I. S. Seong

Seoul National University, Seoul, Seoul, South Korea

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Publications (7)10.09 Total impact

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    ABSTRACT: The three-dimensional (3-D) reconstruction of nuclear recoils is of interest for directional detection of fast neutrons and for direction-sensitive searches for weakly interacting massive particles(WIMPs), which may constitute the Dark Matter of the universe. We demonstrate this capability with a miniature gas target Time Projection Chamber (TPC) where the drift charge is avalanche-multiplied with Gas Electron Multipliers (GEMs) and detected with the ATLAS FE-I3 Pixel Application Specific Integrated Circuit (ASIC). We report on performance characterization of the detector, including measurements of gain, gain resolution, point resolution, diffusion, angular resolution, and energy resolution with low-energy x-rays, cosmic rays, and alpha particles, using the gases Ar:CO$_2$ (70:30) and He:CO$_2$ (70:30) at atmospheric pressure. We discuss the implications for future, larger directional neutron and Dark Matter detectors. With an eye to designing and selecting components for these, we generalize our results into analytical expressions for detector performance whenever possible. We conclude by demonstrating the 3-D directional detection of a fast neutron source.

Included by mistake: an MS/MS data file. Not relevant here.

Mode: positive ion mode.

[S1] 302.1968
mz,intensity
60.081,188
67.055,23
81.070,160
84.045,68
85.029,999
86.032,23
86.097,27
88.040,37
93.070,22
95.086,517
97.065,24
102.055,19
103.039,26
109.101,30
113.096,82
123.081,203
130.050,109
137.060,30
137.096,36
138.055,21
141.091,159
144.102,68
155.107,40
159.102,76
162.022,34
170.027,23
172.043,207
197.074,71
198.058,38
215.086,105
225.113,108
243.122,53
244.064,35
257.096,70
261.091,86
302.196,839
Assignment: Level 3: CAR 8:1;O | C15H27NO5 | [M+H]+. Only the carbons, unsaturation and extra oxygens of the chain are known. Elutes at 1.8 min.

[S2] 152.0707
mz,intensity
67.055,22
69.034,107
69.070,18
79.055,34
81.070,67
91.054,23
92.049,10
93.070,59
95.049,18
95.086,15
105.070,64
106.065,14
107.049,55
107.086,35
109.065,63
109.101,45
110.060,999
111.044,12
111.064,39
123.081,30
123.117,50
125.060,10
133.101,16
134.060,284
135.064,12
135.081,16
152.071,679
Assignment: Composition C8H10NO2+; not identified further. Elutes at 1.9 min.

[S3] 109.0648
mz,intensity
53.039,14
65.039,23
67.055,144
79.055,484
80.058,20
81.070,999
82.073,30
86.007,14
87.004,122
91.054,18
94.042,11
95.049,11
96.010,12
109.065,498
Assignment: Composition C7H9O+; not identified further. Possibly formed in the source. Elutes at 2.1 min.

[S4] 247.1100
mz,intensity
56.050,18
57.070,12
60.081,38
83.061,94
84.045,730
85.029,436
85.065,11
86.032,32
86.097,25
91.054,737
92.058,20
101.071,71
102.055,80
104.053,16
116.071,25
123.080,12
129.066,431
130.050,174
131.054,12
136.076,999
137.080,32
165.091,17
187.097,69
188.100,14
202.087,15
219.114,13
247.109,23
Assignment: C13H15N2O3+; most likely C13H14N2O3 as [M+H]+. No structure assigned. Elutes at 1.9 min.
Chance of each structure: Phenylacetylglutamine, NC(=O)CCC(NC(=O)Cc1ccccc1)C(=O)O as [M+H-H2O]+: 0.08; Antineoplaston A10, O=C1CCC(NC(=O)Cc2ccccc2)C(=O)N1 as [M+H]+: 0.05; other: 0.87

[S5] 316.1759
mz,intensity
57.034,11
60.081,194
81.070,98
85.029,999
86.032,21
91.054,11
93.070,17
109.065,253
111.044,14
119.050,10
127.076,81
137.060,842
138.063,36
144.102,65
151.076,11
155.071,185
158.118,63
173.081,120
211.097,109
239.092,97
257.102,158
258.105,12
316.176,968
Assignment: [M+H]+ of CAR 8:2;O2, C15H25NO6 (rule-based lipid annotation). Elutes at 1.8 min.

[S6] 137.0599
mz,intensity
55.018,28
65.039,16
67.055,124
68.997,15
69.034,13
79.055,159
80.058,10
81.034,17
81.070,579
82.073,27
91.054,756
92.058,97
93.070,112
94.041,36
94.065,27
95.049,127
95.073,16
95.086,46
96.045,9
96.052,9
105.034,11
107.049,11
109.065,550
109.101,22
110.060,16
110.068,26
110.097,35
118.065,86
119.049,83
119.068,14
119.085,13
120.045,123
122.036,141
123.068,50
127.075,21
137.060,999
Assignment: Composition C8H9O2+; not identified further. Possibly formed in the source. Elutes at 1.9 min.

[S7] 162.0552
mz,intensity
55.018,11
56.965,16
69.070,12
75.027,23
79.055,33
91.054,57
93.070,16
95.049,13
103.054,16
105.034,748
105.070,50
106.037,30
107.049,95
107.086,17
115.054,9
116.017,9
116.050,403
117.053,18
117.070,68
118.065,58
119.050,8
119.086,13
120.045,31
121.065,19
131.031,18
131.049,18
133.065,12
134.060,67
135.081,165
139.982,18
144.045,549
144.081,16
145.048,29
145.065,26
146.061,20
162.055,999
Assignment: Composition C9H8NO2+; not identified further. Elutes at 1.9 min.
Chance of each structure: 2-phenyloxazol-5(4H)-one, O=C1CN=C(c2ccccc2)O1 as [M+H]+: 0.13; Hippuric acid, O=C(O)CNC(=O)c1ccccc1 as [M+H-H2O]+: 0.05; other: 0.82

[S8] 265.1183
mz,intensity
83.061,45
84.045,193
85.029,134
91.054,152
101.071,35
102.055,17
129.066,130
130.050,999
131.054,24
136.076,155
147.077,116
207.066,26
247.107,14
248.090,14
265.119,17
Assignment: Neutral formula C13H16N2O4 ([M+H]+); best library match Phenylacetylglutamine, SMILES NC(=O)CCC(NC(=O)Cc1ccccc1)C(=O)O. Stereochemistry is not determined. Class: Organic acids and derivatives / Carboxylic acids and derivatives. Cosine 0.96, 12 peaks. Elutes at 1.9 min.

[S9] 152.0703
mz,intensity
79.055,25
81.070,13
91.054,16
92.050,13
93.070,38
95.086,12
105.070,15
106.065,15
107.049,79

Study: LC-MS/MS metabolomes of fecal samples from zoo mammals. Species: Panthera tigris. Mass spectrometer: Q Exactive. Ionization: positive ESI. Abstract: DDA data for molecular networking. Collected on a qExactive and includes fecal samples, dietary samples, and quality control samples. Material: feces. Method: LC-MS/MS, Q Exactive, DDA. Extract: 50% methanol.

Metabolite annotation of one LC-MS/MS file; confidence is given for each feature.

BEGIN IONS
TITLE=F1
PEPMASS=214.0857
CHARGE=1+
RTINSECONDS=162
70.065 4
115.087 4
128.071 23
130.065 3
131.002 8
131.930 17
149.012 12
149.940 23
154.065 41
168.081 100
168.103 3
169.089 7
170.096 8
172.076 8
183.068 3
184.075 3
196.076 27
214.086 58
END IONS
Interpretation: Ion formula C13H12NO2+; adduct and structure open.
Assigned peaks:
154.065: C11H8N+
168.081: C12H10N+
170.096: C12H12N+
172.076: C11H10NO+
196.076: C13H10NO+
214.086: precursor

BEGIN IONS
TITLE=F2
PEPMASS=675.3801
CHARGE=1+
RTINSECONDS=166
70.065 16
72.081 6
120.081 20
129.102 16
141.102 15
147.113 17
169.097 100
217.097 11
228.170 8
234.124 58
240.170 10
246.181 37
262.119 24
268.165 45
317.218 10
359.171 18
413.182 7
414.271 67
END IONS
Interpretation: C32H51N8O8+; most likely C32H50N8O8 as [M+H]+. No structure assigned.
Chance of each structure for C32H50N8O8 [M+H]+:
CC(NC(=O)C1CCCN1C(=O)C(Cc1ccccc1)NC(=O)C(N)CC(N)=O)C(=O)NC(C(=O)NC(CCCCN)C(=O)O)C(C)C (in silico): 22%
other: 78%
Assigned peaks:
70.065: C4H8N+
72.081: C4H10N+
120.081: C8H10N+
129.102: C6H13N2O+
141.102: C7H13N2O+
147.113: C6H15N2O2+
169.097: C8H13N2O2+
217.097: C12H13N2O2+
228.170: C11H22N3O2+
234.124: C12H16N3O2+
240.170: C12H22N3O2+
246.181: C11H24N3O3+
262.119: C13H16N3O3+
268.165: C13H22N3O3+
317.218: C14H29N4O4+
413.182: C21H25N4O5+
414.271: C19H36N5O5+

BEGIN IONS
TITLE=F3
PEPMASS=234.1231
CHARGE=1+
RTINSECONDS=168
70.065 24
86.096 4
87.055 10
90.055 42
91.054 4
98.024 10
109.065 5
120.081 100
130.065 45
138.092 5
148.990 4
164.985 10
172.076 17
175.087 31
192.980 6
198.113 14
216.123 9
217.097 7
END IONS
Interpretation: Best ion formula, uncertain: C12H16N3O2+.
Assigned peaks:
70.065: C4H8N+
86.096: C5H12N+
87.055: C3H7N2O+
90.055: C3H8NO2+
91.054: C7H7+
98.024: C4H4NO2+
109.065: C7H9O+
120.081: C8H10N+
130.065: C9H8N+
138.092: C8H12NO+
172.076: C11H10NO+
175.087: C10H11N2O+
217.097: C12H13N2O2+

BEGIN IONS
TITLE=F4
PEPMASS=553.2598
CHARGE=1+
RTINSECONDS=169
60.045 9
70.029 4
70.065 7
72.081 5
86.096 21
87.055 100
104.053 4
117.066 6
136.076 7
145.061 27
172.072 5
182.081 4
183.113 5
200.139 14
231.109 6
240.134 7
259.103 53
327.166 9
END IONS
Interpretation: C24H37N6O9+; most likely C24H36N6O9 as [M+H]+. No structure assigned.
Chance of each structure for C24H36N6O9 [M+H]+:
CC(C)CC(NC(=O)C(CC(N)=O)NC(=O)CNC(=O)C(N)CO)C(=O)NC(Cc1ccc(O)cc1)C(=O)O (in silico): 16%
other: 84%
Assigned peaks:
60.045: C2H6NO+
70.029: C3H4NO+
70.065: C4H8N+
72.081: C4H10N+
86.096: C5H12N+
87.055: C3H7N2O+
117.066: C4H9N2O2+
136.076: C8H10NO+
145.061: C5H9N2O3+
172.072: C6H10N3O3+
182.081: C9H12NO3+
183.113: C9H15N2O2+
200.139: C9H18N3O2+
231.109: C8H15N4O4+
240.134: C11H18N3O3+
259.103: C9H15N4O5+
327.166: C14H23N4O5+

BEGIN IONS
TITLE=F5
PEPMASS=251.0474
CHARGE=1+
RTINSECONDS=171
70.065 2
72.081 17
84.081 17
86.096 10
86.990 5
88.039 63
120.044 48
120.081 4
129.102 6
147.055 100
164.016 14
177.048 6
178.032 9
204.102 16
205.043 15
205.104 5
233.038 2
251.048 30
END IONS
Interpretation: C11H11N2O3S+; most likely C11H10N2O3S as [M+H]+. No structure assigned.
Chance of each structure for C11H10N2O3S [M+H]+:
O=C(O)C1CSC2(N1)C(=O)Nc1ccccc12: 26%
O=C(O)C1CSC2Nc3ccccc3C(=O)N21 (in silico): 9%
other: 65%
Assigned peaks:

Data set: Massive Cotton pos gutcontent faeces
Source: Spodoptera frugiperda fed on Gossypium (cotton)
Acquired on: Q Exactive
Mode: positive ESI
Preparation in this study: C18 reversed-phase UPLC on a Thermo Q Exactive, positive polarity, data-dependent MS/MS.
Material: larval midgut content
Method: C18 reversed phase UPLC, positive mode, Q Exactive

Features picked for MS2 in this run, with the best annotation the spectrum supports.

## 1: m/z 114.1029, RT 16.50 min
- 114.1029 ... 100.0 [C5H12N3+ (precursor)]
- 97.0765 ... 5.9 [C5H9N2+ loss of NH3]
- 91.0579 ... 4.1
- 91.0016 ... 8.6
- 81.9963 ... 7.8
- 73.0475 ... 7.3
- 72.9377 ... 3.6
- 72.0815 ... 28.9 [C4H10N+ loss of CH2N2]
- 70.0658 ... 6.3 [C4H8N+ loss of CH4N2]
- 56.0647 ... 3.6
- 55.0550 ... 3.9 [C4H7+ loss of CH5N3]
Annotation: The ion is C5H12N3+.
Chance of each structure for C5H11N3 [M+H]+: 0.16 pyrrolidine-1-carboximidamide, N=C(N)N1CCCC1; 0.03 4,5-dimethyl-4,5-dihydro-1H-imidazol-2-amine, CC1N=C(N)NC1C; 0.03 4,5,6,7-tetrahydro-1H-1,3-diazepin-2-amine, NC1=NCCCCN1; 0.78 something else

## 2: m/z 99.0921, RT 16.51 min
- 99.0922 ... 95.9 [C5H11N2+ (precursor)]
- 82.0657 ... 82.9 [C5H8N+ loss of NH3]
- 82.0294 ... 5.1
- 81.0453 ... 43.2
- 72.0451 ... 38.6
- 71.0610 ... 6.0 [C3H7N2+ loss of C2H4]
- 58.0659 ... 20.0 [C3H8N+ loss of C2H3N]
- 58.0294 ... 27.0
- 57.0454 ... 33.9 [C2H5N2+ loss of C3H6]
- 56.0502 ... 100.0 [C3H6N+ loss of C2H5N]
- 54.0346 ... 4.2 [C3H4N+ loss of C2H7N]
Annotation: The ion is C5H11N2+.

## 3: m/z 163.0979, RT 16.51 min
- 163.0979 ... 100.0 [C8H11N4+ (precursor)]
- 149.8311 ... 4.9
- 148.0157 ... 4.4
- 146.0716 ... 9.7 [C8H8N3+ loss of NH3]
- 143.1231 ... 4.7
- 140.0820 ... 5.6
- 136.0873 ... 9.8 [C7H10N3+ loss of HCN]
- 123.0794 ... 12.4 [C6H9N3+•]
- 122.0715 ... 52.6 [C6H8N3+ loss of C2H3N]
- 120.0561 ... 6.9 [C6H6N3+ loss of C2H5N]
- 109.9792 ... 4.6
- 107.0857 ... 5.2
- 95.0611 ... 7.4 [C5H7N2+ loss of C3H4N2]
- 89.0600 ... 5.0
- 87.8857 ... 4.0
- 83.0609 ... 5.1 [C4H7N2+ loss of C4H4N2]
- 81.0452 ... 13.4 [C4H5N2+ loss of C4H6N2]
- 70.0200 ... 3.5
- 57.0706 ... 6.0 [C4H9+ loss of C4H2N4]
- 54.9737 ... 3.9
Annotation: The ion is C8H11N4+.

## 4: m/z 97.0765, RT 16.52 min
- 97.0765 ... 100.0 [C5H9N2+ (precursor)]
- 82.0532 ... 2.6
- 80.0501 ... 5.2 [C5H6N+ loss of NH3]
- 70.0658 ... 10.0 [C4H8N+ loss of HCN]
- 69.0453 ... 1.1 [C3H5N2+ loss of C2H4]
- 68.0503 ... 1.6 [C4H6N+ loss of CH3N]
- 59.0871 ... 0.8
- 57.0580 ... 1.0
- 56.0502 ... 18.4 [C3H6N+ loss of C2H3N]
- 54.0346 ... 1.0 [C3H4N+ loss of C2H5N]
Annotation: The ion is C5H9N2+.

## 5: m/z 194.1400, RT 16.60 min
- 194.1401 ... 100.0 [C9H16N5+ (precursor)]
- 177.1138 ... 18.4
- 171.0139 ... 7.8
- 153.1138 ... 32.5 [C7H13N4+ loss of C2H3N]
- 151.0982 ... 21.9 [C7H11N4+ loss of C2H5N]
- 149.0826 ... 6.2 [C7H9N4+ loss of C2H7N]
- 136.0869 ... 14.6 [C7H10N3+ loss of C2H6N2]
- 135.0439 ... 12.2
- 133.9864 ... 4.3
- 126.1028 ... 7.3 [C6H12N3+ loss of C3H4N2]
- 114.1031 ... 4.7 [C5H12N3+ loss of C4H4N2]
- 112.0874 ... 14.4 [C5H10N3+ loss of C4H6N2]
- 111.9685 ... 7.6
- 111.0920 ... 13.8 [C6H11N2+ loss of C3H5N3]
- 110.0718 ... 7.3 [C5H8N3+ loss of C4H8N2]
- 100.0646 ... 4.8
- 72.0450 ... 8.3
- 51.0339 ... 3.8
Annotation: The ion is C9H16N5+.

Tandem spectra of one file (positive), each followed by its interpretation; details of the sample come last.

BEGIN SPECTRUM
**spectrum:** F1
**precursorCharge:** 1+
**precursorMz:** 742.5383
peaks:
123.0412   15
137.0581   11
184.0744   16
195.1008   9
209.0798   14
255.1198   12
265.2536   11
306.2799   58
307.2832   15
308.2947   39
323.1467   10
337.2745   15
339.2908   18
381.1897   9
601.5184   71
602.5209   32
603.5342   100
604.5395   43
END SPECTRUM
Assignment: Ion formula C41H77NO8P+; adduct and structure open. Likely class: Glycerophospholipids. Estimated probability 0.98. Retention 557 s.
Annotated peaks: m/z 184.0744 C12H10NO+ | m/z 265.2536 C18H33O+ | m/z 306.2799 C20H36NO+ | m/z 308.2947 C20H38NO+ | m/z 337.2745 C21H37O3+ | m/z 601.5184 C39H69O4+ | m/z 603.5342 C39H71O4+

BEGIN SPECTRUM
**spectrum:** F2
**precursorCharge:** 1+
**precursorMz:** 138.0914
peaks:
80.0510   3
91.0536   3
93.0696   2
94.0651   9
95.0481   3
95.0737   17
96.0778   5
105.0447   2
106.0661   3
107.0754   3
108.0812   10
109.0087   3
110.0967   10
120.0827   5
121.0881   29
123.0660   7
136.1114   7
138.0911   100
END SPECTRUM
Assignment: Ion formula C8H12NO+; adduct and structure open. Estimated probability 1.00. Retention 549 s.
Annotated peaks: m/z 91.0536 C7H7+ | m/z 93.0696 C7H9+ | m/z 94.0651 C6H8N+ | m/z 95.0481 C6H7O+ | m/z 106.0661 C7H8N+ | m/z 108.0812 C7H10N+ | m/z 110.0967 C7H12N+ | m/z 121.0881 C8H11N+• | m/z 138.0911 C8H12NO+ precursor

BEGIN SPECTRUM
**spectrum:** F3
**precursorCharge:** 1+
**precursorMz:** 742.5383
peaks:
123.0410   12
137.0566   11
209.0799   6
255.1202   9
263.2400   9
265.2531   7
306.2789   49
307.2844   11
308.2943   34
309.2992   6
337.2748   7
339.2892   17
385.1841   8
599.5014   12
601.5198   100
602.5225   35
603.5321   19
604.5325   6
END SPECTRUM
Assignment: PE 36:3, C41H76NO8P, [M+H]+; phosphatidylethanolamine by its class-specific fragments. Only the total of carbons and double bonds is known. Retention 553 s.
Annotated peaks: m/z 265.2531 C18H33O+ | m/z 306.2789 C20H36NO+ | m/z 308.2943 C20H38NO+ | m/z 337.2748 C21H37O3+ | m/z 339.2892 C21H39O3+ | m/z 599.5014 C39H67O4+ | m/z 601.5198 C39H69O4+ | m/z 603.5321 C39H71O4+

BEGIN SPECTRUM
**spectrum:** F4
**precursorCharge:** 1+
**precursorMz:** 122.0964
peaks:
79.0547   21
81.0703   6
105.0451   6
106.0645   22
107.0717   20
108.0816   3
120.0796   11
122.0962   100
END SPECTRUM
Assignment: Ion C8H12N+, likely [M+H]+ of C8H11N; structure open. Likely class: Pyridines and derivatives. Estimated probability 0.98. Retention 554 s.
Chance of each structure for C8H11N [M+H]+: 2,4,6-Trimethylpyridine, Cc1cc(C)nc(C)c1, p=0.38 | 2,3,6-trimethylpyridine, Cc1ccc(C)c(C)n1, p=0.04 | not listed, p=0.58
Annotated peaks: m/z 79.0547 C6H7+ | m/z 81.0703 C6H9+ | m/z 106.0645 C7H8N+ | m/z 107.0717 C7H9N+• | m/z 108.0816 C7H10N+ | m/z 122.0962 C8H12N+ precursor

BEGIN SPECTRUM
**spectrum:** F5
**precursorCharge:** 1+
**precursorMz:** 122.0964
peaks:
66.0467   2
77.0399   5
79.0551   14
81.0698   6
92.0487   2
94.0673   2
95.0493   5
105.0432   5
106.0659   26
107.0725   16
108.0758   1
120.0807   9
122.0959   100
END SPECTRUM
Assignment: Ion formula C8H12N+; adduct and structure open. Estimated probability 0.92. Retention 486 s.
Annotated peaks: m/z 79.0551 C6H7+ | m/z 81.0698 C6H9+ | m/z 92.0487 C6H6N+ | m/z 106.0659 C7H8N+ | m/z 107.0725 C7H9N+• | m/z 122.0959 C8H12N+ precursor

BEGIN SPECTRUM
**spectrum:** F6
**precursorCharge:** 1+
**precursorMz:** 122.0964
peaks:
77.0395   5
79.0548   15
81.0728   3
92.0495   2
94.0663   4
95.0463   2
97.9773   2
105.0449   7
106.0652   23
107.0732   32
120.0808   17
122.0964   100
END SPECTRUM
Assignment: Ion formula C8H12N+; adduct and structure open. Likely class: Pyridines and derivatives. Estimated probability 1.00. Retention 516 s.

07/2014;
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    ABSTRACT: We present a search for low-mass ($\leq 20 GeV/c^{2}$) weakly interacting massive particles~(WIMPs), strong candidates of dark matter particles,using the low-background CsI(Tl) detector array of the Korea Invisible Mass Search (KIMS) experiment. With a total data exposure of 24,324.3~kg$\cdot$days,we search for WIMP interaction signals produced by nuclei recoiling from WIMP-nuclear elastic scattering with visible energies between 2 and 4~keV. The observed energy distribution of candidate events is consistent with null signals, and upper limits of the WIMP-proton spin-independent interaction are set with a 90\% confidence level. The observed limit rejects most of the low mass region of parameter space favored by the DAMA annual modulation signal.
    04/2014;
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    ABSTRACT: We present our most recent work on the use of integrated silicon pixel electronics to read out gas-filled Time Projection Chambers (TPCs). Such detectors have great promise to measure the direction and energy of neutral particles via nuclear recoils that ionize the gas. We report on ongoing studies and refinement of the first prototype constructed at the University of Hawaii. We present data on the detection of alpha particles and fast neutrons using Ar:CO2 (70:30) and He:CO2 (70:30) gas, respectively. We also present plans and sensitivity estimates for a future Dark Matter search based on the technology under study.
    Nuclear Instruments and Methods in Physics Research Section A Accelerators Spectrometers Detectors and Associated Equipment 12/2013; · 1.14 Impact Factor